Bay Area Headlines: Monday, 6/1/20, PM
Protests End In Arrests As Interfaith Leaders Push For Peaceful Demonstration / Governor Newsom Responds To Protests / CA's Top Education Official Calls For Action On Racism In Schools
Protests End In Arrests As Interfaith Leaders Push For Peaceful Demonstration
Tensions between Bay Area law enforcement and people protesting the death of George Floyd continued to escalate through last night and this morning.
In San Francisco, over 80 people were arrested yesterday for violating the city’s recently enacted curfew. And in Oakland, police arrested over 60 people on suspicions of looting and vandalism, as well as three who are suspected of shooting at the police department headquarters. In response to the chaos, the California Department of Human resources sent out a directive to close all state buildings with offices in downtown city areas.
Despite the unrest, peaceful protests also gathered steam. This morning, interfaith leaders held a “kneel-in” demonstration at San Francisco City Hall. The kneeling was meant to represent the way Floyd died—under the knee of Minneapolis police officer David Chauvin. The event included speeches from Reverend Amos Brown, prominent faith leaders, and actor Jamie Foxx.
Mayor London Breed also spoke at the event. She admonished those using the protests as a chance for opportunism, while making it clear how personal this issue is for her.
"For those of you who are using this movement to tear others down ... I am the mayor but I’m a black woman first. I am angry, I am hurt, I am frustrated, I don’t want to see one more black man die at the hands of law enforcement. Not one more!”
Other speakers called for action through political engagement, and to hold politicians accountable for the policies that perpetuate systemic racism.
Governor Newsom Responds To Protests
California Governor Gavin Newsom held a press conference this afternoon at Sacramento's Genesis Church to address the ongoing protests in response to the death of George Floyd. He set a conciliatory tone and tried to defuse tensions, suggesting law enforcement is working with protesters. And at the same time, he called attention to the systemic injustices that have plagued the United States:
“You got to change hearts, minds, you got to change culture, not just laws. And we have to own up to some very difficult things, the black community is not responsible for what's happening in this country right now, we are, our institutions are responsible, we are accountable to the black community in this country.”
The Governor acknowledged that it’s going to take time but encouraged people to continue to speak up:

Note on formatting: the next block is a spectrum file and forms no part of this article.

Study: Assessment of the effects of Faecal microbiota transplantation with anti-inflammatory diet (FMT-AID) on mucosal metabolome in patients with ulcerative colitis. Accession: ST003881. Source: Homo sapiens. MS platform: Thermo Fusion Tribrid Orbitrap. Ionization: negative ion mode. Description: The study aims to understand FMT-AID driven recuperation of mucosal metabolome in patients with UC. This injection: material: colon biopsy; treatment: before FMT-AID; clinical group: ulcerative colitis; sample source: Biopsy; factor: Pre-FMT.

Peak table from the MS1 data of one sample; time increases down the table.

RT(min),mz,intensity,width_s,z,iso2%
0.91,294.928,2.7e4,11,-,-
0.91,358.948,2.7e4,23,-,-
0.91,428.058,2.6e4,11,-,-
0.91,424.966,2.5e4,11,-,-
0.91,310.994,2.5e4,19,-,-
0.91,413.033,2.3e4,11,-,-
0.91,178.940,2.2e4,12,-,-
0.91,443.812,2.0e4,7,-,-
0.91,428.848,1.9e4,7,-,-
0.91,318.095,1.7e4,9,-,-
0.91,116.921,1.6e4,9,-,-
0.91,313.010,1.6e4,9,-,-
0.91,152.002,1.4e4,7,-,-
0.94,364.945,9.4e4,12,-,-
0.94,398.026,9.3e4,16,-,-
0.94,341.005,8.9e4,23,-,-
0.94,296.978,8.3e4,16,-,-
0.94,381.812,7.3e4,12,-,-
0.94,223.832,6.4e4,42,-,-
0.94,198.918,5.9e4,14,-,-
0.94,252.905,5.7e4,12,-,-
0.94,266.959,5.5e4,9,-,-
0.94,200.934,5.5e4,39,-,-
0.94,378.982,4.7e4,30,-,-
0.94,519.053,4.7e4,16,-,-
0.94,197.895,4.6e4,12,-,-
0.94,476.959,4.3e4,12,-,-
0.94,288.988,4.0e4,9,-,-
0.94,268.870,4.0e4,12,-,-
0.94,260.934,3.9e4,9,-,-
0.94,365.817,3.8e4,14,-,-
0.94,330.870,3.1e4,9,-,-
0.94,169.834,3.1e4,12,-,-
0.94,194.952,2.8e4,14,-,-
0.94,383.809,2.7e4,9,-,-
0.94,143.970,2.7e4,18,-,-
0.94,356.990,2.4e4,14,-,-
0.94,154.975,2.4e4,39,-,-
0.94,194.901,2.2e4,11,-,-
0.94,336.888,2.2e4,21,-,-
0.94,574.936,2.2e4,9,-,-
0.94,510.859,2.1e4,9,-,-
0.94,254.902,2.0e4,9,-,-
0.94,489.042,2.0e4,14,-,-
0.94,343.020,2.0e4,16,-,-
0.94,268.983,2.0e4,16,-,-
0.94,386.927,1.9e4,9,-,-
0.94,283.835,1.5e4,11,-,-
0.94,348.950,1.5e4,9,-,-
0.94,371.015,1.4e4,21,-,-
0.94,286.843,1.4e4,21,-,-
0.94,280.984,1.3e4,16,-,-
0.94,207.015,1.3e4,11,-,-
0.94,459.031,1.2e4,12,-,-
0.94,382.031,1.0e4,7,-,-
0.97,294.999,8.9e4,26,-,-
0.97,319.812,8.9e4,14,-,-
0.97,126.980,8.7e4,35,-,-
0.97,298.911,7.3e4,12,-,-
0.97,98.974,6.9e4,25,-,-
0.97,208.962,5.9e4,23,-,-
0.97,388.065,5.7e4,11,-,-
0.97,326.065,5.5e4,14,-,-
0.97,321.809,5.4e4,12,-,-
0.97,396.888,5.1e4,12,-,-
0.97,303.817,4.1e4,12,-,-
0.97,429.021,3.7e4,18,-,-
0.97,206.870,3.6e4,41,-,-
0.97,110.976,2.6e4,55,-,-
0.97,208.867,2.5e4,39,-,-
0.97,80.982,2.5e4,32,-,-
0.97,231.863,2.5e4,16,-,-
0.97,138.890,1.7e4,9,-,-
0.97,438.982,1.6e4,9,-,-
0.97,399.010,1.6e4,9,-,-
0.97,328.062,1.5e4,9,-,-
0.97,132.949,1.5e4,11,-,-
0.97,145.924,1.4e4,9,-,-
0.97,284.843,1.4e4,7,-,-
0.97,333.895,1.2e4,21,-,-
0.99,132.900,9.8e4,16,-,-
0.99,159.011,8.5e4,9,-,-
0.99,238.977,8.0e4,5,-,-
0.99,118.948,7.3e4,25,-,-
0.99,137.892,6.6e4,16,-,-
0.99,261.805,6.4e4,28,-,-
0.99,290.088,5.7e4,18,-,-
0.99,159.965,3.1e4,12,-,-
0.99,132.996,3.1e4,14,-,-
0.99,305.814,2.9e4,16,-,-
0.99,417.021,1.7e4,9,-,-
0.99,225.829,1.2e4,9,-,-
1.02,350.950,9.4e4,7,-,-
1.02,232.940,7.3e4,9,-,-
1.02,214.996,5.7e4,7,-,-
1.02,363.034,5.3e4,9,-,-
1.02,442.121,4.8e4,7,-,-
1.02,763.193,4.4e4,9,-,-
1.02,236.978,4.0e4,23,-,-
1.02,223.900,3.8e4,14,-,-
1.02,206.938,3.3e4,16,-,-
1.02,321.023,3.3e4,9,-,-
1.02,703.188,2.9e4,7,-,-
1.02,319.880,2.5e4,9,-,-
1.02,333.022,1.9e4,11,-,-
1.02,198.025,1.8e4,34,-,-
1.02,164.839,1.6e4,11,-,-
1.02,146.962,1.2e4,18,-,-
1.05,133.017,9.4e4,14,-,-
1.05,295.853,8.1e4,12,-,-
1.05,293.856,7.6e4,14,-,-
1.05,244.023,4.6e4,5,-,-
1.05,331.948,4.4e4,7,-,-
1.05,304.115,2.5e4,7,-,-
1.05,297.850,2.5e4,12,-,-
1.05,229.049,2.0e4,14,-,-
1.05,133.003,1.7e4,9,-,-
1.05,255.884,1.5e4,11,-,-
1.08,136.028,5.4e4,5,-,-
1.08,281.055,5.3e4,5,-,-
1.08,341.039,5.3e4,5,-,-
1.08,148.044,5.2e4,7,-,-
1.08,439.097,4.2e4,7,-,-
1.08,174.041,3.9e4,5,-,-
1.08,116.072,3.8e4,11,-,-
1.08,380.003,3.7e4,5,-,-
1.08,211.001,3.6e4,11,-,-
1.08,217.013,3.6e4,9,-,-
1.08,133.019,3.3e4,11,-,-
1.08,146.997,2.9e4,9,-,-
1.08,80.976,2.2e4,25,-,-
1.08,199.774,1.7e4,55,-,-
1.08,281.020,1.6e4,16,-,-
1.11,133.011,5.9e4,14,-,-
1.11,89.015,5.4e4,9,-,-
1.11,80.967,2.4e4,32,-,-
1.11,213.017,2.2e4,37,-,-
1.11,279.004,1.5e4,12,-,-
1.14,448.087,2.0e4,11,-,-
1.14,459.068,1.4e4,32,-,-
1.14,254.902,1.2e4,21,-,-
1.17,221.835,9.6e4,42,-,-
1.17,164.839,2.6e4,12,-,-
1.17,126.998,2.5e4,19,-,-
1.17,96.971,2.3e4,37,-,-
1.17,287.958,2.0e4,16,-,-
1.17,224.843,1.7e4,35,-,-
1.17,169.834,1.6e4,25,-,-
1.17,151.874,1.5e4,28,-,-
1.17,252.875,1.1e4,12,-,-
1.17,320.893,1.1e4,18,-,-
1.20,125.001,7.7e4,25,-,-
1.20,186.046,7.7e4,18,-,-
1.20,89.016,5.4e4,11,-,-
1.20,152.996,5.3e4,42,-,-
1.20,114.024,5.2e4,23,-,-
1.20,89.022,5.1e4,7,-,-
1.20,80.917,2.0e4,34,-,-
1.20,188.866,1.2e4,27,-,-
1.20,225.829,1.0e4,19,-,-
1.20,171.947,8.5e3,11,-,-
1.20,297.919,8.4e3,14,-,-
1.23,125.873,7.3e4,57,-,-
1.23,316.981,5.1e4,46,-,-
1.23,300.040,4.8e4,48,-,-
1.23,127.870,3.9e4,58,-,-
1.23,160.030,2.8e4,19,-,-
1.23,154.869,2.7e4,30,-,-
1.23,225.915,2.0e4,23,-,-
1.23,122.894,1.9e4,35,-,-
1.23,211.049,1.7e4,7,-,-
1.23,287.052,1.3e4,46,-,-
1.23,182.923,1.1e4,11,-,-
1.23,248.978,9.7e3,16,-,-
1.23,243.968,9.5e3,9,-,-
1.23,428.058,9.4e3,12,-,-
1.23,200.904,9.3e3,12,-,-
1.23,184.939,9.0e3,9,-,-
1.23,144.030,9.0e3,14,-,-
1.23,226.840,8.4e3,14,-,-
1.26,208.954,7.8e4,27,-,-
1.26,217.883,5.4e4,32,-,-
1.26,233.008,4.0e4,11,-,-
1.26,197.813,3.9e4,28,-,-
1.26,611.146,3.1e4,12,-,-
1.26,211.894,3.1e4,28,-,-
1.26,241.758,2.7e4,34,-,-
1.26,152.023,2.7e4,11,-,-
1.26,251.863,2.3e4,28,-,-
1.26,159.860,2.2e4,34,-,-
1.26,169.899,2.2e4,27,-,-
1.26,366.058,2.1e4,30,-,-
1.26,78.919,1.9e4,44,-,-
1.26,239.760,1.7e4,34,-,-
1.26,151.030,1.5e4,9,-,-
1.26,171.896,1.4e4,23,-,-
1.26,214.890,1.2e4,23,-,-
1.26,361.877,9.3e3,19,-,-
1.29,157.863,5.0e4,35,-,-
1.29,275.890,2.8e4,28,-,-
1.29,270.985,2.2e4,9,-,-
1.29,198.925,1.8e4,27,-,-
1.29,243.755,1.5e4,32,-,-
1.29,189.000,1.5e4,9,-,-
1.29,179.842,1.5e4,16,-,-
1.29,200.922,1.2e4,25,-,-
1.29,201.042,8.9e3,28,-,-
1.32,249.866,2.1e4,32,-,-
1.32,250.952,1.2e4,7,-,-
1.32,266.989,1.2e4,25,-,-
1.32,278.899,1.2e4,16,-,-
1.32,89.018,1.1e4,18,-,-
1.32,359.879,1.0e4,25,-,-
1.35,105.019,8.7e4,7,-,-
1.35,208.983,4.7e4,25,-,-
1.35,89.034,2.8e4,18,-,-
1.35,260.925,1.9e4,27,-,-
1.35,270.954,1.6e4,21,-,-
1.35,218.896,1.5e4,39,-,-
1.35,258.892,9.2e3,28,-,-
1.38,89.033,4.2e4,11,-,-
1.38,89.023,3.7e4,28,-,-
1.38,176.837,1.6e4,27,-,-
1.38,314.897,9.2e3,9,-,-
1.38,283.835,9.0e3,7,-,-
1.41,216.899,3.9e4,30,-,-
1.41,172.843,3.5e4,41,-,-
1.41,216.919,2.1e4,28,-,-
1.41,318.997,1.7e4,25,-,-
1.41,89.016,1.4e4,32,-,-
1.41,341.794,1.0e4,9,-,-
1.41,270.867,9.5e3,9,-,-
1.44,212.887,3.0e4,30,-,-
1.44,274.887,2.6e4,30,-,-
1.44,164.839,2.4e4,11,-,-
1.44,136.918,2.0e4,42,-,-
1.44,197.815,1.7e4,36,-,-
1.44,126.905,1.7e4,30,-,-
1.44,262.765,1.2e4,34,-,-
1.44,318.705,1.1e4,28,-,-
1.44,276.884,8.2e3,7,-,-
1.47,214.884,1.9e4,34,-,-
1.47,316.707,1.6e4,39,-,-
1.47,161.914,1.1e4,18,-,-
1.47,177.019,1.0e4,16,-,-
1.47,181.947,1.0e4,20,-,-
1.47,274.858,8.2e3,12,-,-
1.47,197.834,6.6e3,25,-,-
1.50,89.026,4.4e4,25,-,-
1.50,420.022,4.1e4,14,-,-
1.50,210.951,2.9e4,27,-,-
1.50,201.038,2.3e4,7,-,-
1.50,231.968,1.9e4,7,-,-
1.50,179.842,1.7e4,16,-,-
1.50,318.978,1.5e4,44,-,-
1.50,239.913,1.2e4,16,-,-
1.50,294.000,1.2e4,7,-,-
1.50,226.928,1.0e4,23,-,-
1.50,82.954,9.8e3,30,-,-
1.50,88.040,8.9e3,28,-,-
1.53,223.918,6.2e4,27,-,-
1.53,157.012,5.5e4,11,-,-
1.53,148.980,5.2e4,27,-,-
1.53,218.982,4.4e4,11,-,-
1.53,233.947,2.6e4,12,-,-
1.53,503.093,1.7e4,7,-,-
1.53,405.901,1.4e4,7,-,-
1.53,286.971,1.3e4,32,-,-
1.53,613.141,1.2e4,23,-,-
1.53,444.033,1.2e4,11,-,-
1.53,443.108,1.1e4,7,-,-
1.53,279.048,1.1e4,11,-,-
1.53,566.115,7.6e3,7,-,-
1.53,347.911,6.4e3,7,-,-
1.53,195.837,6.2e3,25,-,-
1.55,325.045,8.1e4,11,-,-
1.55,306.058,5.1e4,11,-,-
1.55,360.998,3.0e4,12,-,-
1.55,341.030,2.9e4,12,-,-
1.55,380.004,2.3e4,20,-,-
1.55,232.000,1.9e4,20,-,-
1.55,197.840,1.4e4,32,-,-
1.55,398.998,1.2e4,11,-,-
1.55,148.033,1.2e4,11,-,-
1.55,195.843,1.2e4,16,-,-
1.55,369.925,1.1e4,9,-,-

“I again, want to just encourage people to exercise their voice and recognize how resonant. Each and every one of you are in terms of your capacity to lead and lead us through this very difficult and challenging time and do so with the spirit of commonality.”
California’s Superintendent of Public Schools Tony Thurmond also addressed the protests today and spoke about systemic racism. Thurmond is the first black superintendent in four decades.
The equity gap in our schools has been Tony Thurmond’s priority since he took office. But the killing of George Floyd under the weight of a Minneapolis police officer’s knee, he said Monday, calls for harder conversations about race.
"It has been difficult for me as a parent raising African American children to know what to say when they ask me, dad, why did this happen?"
In an 11-minute Facebook address, Thurmond said the family members of Geroge Floyd deserve more than condolences and prayers.
Racism and implicit bias, he said, continue to directly impact black and brown students who, he said, are, "more likely to be suspended and pushed out of school and pushed into the criminal justice system, to be labeled, to be given an education that is not equal and is not appropriate and is not adequate."
Thurmond says he’ll convene educators, parents and students to talk about implicit bias in the classroom. But racism is learned from adults so he will also hold those conversations with elected officials and law enforcement.
His department will soon launch a website with resources. Members of the public can email ideas now to “create racial justice at gmail dot com.” More urgently, Thurmond said adults and youth need help processing the trauma around Floyd’s killing.
"I am haunted by the sounds of his voice begging to breathe, begging for life. And we must address that trauma head on. For far too long we’ve talked about race but not really talked about race. And now it’s time for us to do that."